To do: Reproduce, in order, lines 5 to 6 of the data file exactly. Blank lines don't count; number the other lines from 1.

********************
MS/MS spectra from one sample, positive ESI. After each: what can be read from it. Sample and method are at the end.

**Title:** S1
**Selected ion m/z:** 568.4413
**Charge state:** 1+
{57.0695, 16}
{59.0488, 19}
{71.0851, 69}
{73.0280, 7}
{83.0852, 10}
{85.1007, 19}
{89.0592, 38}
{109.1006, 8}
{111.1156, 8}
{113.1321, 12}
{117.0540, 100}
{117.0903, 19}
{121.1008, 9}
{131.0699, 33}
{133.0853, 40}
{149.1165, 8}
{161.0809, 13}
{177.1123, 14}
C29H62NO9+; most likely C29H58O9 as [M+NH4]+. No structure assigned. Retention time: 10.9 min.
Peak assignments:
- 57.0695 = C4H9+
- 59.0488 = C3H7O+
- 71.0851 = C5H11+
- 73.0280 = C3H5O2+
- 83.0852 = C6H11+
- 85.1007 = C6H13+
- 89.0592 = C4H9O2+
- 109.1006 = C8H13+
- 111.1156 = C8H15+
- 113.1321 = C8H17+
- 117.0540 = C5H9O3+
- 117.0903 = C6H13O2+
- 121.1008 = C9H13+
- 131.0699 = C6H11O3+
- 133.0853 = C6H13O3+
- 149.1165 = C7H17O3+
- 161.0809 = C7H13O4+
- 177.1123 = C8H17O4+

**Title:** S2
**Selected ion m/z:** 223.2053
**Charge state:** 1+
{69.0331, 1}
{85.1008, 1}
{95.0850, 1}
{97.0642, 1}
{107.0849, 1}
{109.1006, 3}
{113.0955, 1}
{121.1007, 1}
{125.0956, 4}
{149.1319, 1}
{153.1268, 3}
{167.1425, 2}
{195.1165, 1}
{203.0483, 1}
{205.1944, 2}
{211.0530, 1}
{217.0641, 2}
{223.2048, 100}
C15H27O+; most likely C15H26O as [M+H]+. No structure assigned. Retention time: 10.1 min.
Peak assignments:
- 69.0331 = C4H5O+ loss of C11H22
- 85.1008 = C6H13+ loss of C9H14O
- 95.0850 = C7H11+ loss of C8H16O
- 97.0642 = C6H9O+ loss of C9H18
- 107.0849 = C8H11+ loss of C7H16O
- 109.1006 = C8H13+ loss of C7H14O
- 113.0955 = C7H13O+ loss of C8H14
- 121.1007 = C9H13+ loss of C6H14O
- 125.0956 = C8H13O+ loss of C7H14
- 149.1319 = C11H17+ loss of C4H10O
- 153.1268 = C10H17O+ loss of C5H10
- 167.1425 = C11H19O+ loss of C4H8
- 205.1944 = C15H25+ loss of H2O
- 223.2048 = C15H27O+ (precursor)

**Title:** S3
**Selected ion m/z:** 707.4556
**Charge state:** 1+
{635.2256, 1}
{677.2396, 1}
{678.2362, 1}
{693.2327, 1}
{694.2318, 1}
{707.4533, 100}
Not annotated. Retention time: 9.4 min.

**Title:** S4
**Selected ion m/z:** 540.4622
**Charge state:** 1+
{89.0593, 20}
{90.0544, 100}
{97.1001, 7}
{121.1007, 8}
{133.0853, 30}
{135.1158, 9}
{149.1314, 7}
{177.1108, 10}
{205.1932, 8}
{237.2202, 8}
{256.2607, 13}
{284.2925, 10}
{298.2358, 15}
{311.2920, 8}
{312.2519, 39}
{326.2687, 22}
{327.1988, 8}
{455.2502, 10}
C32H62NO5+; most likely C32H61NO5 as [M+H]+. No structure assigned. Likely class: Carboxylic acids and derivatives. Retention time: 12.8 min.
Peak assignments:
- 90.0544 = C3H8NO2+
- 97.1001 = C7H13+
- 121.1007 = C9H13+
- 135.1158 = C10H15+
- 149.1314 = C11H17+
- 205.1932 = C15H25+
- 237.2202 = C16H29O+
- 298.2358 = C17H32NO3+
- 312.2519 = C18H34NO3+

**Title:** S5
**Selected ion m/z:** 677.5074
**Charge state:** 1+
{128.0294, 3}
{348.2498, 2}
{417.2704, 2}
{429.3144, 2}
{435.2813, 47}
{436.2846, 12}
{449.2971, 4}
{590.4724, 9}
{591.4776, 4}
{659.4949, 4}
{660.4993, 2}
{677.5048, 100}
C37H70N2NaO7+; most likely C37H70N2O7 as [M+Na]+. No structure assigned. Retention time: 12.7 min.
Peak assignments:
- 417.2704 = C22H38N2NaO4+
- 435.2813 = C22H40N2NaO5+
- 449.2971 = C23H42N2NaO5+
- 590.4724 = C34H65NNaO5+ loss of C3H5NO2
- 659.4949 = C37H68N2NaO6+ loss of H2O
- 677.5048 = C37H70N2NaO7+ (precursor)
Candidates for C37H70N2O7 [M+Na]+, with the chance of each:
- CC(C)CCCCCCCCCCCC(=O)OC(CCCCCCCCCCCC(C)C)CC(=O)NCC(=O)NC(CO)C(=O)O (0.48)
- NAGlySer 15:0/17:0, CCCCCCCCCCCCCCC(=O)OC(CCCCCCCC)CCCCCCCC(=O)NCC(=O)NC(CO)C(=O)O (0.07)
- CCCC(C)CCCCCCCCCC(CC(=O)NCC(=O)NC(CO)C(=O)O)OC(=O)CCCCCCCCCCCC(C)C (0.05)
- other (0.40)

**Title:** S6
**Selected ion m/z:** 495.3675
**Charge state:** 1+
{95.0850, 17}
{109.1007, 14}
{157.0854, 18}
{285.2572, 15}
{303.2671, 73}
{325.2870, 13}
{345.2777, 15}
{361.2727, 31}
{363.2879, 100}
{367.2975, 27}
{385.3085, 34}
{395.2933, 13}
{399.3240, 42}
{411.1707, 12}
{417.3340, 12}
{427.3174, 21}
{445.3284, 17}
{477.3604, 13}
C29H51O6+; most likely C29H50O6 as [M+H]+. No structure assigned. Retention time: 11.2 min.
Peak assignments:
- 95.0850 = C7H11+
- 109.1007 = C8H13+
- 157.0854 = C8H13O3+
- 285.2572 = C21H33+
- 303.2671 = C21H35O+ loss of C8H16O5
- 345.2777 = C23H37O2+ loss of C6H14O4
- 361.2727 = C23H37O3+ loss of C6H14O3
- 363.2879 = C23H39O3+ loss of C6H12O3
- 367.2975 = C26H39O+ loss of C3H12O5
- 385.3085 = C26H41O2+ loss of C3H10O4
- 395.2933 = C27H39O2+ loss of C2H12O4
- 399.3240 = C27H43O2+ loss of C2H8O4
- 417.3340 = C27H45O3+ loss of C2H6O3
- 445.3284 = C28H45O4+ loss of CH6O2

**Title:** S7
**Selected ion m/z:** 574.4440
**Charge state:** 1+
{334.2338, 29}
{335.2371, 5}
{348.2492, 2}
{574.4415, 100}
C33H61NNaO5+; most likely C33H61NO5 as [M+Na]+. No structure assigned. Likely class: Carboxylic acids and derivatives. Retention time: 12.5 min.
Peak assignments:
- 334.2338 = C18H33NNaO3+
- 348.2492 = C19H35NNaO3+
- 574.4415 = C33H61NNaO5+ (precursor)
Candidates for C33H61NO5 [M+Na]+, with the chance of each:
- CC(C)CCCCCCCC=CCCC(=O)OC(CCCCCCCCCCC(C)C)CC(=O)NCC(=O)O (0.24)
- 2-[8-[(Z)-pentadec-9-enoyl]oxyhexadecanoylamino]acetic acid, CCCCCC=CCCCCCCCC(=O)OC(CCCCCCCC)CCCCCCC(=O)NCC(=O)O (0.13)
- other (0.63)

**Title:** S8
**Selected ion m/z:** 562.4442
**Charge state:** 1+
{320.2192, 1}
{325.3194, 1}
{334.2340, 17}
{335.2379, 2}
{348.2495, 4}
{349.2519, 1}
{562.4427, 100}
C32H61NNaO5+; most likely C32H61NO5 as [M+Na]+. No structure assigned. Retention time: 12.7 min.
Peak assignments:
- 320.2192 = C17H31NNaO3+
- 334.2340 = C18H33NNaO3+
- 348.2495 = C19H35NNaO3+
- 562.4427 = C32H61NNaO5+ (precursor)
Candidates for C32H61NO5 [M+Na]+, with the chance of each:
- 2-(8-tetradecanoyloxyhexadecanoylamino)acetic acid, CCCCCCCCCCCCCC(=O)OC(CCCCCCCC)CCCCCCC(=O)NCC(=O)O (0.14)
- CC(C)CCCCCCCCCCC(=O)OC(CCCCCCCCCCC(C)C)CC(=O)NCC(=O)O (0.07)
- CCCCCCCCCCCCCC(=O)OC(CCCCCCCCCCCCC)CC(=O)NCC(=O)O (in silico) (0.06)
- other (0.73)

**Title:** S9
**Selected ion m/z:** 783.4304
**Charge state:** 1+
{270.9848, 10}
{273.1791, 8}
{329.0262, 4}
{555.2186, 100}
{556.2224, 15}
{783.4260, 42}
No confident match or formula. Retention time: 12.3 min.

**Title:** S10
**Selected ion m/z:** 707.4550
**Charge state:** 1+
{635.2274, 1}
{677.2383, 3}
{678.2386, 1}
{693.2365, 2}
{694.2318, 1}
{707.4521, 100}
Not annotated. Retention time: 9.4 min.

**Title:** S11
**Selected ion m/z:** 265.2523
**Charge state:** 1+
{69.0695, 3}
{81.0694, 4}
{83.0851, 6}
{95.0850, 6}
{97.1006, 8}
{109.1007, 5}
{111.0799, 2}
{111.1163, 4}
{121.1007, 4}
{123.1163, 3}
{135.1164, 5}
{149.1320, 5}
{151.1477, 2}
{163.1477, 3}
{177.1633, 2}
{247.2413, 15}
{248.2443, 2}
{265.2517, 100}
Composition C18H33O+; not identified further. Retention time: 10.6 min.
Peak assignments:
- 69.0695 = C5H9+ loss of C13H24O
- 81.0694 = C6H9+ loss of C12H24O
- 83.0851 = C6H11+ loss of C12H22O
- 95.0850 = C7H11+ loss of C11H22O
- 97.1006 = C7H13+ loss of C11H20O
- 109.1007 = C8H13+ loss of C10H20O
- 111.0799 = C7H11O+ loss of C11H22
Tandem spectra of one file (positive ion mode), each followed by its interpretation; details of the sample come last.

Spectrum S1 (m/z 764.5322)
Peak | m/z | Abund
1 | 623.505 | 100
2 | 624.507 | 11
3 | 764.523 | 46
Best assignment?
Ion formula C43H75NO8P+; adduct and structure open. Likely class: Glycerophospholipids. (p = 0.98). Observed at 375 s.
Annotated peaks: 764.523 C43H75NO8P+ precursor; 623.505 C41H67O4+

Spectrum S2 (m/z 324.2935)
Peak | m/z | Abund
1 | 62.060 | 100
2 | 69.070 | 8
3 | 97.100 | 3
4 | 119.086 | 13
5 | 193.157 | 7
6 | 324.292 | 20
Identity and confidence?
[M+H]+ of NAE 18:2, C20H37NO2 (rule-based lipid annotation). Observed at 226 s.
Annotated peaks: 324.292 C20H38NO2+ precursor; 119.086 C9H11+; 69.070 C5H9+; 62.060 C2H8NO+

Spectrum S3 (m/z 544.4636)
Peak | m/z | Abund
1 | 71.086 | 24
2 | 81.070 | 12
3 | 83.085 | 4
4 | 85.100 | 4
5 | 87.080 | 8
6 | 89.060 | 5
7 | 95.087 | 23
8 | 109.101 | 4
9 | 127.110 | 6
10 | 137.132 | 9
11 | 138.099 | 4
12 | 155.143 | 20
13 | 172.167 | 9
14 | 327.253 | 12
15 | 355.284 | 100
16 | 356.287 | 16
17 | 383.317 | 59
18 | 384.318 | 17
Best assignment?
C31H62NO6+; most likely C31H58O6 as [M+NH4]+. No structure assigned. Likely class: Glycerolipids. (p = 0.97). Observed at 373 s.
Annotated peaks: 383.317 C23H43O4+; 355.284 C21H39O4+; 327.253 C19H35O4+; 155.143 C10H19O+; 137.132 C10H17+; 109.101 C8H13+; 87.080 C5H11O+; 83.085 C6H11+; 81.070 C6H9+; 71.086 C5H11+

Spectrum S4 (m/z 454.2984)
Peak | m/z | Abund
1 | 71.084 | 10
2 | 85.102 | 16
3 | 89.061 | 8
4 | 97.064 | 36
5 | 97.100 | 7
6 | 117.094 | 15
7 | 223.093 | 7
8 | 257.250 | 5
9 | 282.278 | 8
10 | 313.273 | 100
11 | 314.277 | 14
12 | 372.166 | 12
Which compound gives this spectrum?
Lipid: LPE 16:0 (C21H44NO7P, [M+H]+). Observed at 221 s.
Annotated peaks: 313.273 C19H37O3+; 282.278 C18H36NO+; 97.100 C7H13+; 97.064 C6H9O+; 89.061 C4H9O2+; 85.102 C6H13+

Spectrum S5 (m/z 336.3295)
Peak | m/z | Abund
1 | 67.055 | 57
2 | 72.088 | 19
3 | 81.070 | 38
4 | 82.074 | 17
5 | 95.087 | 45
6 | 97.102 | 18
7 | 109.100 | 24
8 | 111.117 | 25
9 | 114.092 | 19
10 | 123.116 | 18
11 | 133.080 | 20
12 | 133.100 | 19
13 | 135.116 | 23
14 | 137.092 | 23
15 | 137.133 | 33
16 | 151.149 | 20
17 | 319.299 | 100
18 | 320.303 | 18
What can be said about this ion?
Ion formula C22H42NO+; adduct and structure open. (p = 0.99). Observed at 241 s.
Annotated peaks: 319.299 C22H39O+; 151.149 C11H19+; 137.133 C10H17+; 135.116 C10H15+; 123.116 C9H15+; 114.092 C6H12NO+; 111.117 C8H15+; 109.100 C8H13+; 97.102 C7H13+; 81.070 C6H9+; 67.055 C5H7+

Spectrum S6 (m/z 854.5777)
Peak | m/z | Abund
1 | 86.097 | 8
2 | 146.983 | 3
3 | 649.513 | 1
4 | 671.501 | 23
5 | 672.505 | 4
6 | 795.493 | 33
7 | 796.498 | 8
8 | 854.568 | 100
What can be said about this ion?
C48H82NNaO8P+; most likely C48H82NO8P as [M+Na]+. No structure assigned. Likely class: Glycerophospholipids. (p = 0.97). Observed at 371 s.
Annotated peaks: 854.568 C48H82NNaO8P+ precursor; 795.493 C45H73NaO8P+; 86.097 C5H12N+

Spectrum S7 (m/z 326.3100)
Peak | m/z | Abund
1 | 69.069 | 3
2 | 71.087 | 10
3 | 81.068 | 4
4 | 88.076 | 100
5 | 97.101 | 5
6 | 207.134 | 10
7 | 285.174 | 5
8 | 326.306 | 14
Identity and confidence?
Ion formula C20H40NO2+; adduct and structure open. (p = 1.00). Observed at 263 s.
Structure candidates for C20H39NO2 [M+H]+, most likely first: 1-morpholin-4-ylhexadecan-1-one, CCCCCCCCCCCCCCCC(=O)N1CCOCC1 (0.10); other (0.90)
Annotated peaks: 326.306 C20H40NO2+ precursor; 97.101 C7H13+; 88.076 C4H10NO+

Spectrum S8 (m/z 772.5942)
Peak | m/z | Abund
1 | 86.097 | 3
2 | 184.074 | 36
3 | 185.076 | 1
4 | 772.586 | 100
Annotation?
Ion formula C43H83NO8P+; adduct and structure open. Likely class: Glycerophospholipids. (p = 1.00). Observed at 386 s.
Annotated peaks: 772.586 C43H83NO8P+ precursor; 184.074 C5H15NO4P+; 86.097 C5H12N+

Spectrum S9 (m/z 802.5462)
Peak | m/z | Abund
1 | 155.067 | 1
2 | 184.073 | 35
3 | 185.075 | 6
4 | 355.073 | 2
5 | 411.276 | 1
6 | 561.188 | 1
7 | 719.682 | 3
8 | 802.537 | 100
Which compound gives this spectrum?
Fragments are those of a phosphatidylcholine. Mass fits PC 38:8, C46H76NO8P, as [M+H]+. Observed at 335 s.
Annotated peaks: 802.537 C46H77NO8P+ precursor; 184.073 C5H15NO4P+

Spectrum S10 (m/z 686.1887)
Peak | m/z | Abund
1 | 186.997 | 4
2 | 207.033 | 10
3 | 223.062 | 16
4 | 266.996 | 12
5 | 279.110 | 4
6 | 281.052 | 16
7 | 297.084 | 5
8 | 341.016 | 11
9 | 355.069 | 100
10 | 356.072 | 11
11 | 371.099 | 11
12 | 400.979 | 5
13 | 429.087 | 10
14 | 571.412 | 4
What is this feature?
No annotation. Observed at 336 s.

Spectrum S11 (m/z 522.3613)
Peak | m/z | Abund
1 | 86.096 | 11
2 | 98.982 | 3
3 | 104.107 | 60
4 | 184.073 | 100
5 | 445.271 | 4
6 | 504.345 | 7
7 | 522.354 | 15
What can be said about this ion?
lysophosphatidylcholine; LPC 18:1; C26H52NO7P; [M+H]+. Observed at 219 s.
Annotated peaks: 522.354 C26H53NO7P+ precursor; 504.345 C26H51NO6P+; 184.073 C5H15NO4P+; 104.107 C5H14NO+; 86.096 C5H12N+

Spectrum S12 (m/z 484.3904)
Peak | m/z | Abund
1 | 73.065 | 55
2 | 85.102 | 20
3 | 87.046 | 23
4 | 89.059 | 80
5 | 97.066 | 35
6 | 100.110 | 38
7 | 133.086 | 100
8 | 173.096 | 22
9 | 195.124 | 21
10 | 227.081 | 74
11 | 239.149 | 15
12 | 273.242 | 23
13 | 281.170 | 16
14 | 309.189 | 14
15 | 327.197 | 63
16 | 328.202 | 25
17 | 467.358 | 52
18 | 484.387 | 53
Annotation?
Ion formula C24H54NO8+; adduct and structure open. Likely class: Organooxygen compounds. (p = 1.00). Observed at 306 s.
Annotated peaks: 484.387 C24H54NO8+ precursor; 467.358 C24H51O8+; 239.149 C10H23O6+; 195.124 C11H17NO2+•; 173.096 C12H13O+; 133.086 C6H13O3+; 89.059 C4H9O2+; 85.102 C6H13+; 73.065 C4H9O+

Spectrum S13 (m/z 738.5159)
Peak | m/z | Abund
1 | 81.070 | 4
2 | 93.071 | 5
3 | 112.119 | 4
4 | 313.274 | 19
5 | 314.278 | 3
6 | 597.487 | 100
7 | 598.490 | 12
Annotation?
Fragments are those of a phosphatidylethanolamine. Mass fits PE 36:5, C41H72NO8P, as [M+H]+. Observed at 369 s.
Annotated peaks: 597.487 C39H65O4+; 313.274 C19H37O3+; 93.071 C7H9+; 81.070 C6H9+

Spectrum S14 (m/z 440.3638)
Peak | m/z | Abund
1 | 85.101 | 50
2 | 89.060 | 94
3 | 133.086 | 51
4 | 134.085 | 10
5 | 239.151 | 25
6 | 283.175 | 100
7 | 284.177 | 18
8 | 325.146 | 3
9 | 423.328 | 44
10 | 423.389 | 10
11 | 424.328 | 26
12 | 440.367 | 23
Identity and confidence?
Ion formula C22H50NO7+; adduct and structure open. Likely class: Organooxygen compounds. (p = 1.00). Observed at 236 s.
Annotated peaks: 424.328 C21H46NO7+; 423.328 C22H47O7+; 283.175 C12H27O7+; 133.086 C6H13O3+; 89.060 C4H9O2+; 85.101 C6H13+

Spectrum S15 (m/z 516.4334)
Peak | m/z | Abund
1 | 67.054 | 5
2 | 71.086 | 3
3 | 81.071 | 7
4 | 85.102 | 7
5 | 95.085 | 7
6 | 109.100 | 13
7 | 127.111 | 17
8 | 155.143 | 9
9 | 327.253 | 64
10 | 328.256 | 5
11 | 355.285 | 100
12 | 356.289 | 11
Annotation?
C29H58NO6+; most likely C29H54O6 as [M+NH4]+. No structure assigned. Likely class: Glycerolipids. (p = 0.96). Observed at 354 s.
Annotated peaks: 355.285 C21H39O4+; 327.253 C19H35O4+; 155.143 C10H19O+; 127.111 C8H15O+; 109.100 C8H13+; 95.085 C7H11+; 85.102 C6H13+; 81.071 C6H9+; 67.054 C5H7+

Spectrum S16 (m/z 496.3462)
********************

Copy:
{57.0695, 16}
{59.0488, 19}